The story is told of a man who fell off a cliff. On the way down he manages to grab a tree limb. Peering into a deep canyon, he calls out, “Help, please. Is anyone up there?”
After an unbearable silence, a voice answers, “Yes, I am here.”
“Who are you?” the man shouts.
“It’s me, the Lord!”
Greatly relieved, the man says, “Thank you. Have you come to rescue me?”
“Yes,” says the Lord. “Let go. I will catch you.”
The man thinks for a second, then asks, “Is there anyone else up there?”
Well, we can understand the man’s reluctance to let go, but, in reality, there is no one else up there. Jesus says it quite plainly this Sunday, “I am the way.” (Jn 14:6) He does not say a way, but the way.
I know a woman who has battled for years with alcohol. She told me she realizes it could ruin her life, but she just cannot let go. “If I didn’t have a drink to look forward to,” she confessed, “my life would be bland, empty.” For similar reasons others of us cling desperately to some branch rather than falling into the Lord’s arms.
It is a risk, but Jesus tells us we must take it. “No one comes to the Father except through me.”
A couple years back, the Congregation for Doctrine of Faith took flak for reaffirming that traditional teaching. They published a document on “the Unicity and Salvific Universality of Jesus Christ and the Church.” It hit many like a bucket of ice water. Still it should not have come as a surprise. For two millenia Christians have taught that salvation comes only through Jesus and his Church.
During the Easter Season, our Scripture readings underscore Jesus’ ongoing presence in the Church. We see this Sunday the institution of deacons. Like priests and bishops, they are fallible, weak human beings whom the Lord uses to teach, govern and sanctify his Church. Among the Seven were great saints: Stephen was the first martyr, Philip a powerful evangelizer. However, according to early traditions, a heretical sect originated from the deacon Nicolas. Writing at the end of the second century, St, Irenaeus says:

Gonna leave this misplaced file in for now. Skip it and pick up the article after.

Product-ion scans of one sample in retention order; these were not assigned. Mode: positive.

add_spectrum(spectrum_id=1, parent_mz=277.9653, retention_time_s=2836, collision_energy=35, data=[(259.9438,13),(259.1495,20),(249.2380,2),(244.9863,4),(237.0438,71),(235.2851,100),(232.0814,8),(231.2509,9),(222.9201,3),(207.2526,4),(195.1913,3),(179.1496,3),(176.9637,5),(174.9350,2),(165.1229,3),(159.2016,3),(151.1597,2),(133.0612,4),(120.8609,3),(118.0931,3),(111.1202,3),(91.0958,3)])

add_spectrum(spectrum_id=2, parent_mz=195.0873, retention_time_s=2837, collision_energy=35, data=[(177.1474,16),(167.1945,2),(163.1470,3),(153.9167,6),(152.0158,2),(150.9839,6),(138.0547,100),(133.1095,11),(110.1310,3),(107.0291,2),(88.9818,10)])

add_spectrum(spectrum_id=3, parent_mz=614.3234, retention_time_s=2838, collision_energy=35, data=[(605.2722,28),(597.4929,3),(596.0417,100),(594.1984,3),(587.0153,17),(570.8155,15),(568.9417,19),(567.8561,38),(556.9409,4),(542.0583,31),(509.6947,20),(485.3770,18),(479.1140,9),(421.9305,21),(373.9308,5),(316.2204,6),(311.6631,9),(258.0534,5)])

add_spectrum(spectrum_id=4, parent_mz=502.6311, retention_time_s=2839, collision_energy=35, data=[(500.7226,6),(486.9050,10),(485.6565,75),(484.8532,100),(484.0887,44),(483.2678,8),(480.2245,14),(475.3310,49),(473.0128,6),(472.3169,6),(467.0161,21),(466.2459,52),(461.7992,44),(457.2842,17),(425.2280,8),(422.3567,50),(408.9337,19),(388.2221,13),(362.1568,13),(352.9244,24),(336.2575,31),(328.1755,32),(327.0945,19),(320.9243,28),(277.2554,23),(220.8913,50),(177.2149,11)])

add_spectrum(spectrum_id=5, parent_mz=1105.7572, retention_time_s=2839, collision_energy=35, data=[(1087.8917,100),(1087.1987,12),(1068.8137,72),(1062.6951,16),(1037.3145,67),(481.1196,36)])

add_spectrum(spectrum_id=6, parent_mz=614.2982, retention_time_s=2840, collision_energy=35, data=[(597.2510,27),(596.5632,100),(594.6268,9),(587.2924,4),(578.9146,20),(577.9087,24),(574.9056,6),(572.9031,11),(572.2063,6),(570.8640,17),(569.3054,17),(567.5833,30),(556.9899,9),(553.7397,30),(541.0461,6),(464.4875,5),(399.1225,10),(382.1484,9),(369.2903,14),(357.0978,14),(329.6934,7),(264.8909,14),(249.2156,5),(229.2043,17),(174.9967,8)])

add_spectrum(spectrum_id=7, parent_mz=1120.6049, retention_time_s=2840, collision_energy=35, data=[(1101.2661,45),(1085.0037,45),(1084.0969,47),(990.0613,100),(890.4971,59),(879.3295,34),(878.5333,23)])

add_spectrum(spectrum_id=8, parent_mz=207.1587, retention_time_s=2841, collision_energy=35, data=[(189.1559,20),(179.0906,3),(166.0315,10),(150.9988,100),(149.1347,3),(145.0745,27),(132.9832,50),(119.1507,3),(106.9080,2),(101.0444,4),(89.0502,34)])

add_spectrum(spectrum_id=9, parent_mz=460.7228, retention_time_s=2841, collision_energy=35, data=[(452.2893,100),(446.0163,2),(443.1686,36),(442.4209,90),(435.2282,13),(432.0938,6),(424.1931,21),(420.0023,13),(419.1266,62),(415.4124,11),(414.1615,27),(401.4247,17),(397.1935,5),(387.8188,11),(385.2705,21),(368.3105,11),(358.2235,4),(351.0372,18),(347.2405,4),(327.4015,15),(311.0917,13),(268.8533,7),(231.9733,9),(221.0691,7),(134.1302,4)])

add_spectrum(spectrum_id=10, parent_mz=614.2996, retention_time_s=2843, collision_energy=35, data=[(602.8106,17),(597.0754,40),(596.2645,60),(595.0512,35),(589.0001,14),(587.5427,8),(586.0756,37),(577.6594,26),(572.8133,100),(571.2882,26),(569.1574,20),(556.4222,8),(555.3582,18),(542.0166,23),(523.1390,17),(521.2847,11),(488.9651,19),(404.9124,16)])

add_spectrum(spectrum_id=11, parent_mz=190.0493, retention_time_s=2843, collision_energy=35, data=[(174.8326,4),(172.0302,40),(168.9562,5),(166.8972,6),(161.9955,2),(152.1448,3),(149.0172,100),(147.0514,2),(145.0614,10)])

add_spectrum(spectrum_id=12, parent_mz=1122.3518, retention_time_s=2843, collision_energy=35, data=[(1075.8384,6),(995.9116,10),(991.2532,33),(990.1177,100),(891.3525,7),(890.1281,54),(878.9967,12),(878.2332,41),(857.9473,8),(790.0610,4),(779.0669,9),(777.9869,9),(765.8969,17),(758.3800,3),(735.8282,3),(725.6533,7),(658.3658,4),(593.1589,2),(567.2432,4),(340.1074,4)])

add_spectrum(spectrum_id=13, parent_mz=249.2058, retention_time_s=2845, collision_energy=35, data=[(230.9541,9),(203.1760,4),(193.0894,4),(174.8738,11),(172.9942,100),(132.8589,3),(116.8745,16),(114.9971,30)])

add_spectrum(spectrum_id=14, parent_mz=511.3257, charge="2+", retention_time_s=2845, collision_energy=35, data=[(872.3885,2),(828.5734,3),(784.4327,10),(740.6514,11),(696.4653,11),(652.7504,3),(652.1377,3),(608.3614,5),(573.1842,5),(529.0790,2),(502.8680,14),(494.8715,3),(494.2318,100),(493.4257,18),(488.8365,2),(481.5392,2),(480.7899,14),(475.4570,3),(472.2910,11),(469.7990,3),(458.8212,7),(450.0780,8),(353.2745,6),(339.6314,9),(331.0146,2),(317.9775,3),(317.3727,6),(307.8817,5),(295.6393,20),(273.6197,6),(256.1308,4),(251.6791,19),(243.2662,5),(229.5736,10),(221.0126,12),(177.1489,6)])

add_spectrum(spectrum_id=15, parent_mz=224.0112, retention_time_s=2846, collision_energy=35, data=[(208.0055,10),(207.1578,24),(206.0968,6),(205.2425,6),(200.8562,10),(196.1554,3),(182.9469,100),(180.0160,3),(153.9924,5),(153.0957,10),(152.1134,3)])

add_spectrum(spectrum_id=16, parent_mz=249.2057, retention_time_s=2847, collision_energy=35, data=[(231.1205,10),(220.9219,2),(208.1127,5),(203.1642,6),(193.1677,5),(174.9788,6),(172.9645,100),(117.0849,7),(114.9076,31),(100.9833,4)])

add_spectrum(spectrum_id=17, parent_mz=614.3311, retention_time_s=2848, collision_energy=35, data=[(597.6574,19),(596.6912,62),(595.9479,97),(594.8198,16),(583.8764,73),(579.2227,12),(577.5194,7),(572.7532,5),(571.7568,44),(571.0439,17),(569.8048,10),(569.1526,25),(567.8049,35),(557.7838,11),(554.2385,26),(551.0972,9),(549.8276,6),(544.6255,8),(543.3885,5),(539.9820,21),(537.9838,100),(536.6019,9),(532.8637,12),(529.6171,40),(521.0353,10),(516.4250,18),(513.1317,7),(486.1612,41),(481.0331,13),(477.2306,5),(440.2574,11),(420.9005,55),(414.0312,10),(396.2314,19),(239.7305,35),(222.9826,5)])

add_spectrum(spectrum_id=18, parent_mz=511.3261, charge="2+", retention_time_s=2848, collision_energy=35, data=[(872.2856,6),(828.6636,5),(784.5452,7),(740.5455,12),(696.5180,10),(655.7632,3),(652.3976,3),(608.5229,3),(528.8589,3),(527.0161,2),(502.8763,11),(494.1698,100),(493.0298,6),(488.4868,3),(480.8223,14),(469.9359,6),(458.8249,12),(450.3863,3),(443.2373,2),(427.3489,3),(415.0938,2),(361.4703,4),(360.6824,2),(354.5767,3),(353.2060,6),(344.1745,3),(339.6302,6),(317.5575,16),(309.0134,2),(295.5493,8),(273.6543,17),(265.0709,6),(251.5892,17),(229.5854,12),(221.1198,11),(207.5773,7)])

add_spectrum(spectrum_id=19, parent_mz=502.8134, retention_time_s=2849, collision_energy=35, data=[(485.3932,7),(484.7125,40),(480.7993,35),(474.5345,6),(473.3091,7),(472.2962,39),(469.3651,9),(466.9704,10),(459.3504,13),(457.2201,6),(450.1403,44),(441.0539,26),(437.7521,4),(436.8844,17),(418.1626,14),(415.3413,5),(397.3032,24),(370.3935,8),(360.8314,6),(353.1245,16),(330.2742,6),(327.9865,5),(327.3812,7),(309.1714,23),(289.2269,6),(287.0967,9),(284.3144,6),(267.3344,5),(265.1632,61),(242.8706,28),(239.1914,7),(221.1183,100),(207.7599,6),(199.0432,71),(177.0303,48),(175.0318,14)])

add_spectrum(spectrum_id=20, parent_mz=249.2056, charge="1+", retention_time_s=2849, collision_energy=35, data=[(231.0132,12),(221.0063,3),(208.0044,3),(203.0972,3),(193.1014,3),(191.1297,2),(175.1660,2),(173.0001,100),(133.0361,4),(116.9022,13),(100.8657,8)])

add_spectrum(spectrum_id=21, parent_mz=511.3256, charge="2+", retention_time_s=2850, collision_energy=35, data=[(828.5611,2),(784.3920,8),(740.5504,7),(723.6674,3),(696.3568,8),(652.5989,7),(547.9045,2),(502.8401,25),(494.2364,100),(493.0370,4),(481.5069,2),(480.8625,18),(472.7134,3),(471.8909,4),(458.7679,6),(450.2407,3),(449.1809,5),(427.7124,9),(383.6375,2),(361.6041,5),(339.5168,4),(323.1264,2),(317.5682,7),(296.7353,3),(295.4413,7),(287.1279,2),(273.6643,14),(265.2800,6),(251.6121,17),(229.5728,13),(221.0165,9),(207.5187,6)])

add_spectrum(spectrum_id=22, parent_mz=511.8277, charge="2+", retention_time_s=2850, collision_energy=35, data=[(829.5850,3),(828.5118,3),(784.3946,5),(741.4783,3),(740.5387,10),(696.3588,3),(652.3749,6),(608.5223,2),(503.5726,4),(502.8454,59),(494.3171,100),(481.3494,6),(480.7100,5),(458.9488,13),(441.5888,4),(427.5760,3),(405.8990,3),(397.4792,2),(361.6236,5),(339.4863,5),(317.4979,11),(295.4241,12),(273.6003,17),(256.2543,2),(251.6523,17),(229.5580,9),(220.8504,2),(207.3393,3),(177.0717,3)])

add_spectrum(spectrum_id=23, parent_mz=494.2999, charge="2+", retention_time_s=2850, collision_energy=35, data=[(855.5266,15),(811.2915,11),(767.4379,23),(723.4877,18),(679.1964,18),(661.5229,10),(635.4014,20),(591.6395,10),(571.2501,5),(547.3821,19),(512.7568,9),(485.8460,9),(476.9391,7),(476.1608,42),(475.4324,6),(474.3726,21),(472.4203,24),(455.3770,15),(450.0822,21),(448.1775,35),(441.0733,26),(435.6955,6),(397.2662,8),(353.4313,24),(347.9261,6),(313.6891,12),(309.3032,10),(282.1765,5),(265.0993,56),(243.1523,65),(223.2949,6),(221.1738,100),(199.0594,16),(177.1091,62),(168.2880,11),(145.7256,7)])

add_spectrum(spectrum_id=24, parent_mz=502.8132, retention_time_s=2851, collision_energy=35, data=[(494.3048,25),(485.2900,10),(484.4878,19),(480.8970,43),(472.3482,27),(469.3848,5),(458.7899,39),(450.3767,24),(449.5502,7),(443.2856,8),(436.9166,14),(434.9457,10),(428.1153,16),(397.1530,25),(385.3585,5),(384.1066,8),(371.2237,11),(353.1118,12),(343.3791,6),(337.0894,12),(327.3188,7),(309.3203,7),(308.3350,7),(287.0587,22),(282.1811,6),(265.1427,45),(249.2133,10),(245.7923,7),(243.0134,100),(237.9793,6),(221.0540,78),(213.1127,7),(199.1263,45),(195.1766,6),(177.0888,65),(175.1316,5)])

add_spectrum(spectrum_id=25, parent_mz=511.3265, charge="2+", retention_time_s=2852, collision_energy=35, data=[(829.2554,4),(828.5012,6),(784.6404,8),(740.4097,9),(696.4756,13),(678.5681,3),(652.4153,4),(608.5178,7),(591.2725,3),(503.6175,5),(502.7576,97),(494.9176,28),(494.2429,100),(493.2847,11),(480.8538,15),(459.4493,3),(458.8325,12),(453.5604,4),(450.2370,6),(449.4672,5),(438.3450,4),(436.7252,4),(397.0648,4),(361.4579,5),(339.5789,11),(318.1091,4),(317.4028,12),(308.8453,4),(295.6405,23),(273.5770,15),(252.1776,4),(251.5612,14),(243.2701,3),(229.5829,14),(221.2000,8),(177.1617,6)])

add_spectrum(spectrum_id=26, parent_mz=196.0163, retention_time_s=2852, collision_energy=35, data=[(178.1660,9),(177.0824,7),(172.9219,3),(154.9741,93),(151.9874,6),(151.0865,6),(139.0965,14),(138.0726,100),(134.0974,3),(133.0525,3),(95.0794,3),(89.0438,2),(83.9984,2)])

“The Nicolaitans (see Rev. 2:14) are the followers of that Nicolas who was one of the seven first ordained to the diaconate by the apostles. They lead lives of unrestrained indulgence . . . teaching that it is a matter of indifference to practice adultery, and to eat things sacrificed to idols.” (Against Heresies, 1.26)
As in early times, the Church today has some terrible sinners, as well as great saints – and a lot of people like you and me who are somewhere in the middle, trying to figure things out. The Church also has to deal with false teachers. Perhaps the greatest scandal in Boston was that a priest who had a doctrine similar to the Nicolaitans was allowed to continue teaching in the name of the Church.*
Protecting the Church from wolves (false teachers) is the primary obligation of bishops (episcopoi = overseers). What should the rest of us do when we encounter false teaching or scandalous behavior? After prayer, we might confront the person or even report it to the legitimate authority.
But we can also do what St. Francis did. Once he encountered a priest who was living in open concubinage. One of the Brothers Minor asked if the priest's Masses were contaminated beyond legitimacy. Francis said nothing, but went to the priest, knelt before him and kissed his hands.
"But Brother Francis," the brother said to him afterward, "those are the hands of a sinner, a man bringing terrible shame upon Christ's Bride, the Church."
"Yes, Brother," St. Francis replied. "And those hands also hold God." Francis' gesture so affected the priest he repented and went on to live a holy, prayerful life. (Please don't all come up after Mass and start kissing my hands!)
Brothers and sisters, there will always be scandalous sinners and false teachers - but the Church herself continues as Jesus’ presence in time and space. At this moment, we pray even more ardently for her cleansing, beginning with our own selves. When the curtain closes on human history, what will remain is Jesus and his spotless bride. (Rev. 19:7; 21:2) For that reason he tells us:
“I am the way and the truth and the life.
No one comes to the Father except through me.” (Jn 14:6)
*About 215 A.D. St. Hippolytus wrote:
"Nicolaus, as one of the seven (that were chosen) for the diaconate, was appointed by the Apostles. (But Nicolaus) departed from correct doctrine, and was in the habit of inculcating indifferency of both life and food. And when the disciples (of Nicolaus) continued to offer insult to the Holy Spirit, John reproved them in the Apocalypse as fornicators and eaters of things offered unto idols."
Some two hundred years later, the monk John Cassian stated:
"We need never .... wonder that some bad and detestable men have secretly found their way into the number of the saints. If we bear in mind that Satan was chosen among the angels, and Judas among the apostles, and Nicolaus the author of a detestable heresy among the deacons, it will be no wonder that the basest of men are found among the ranks of the saints."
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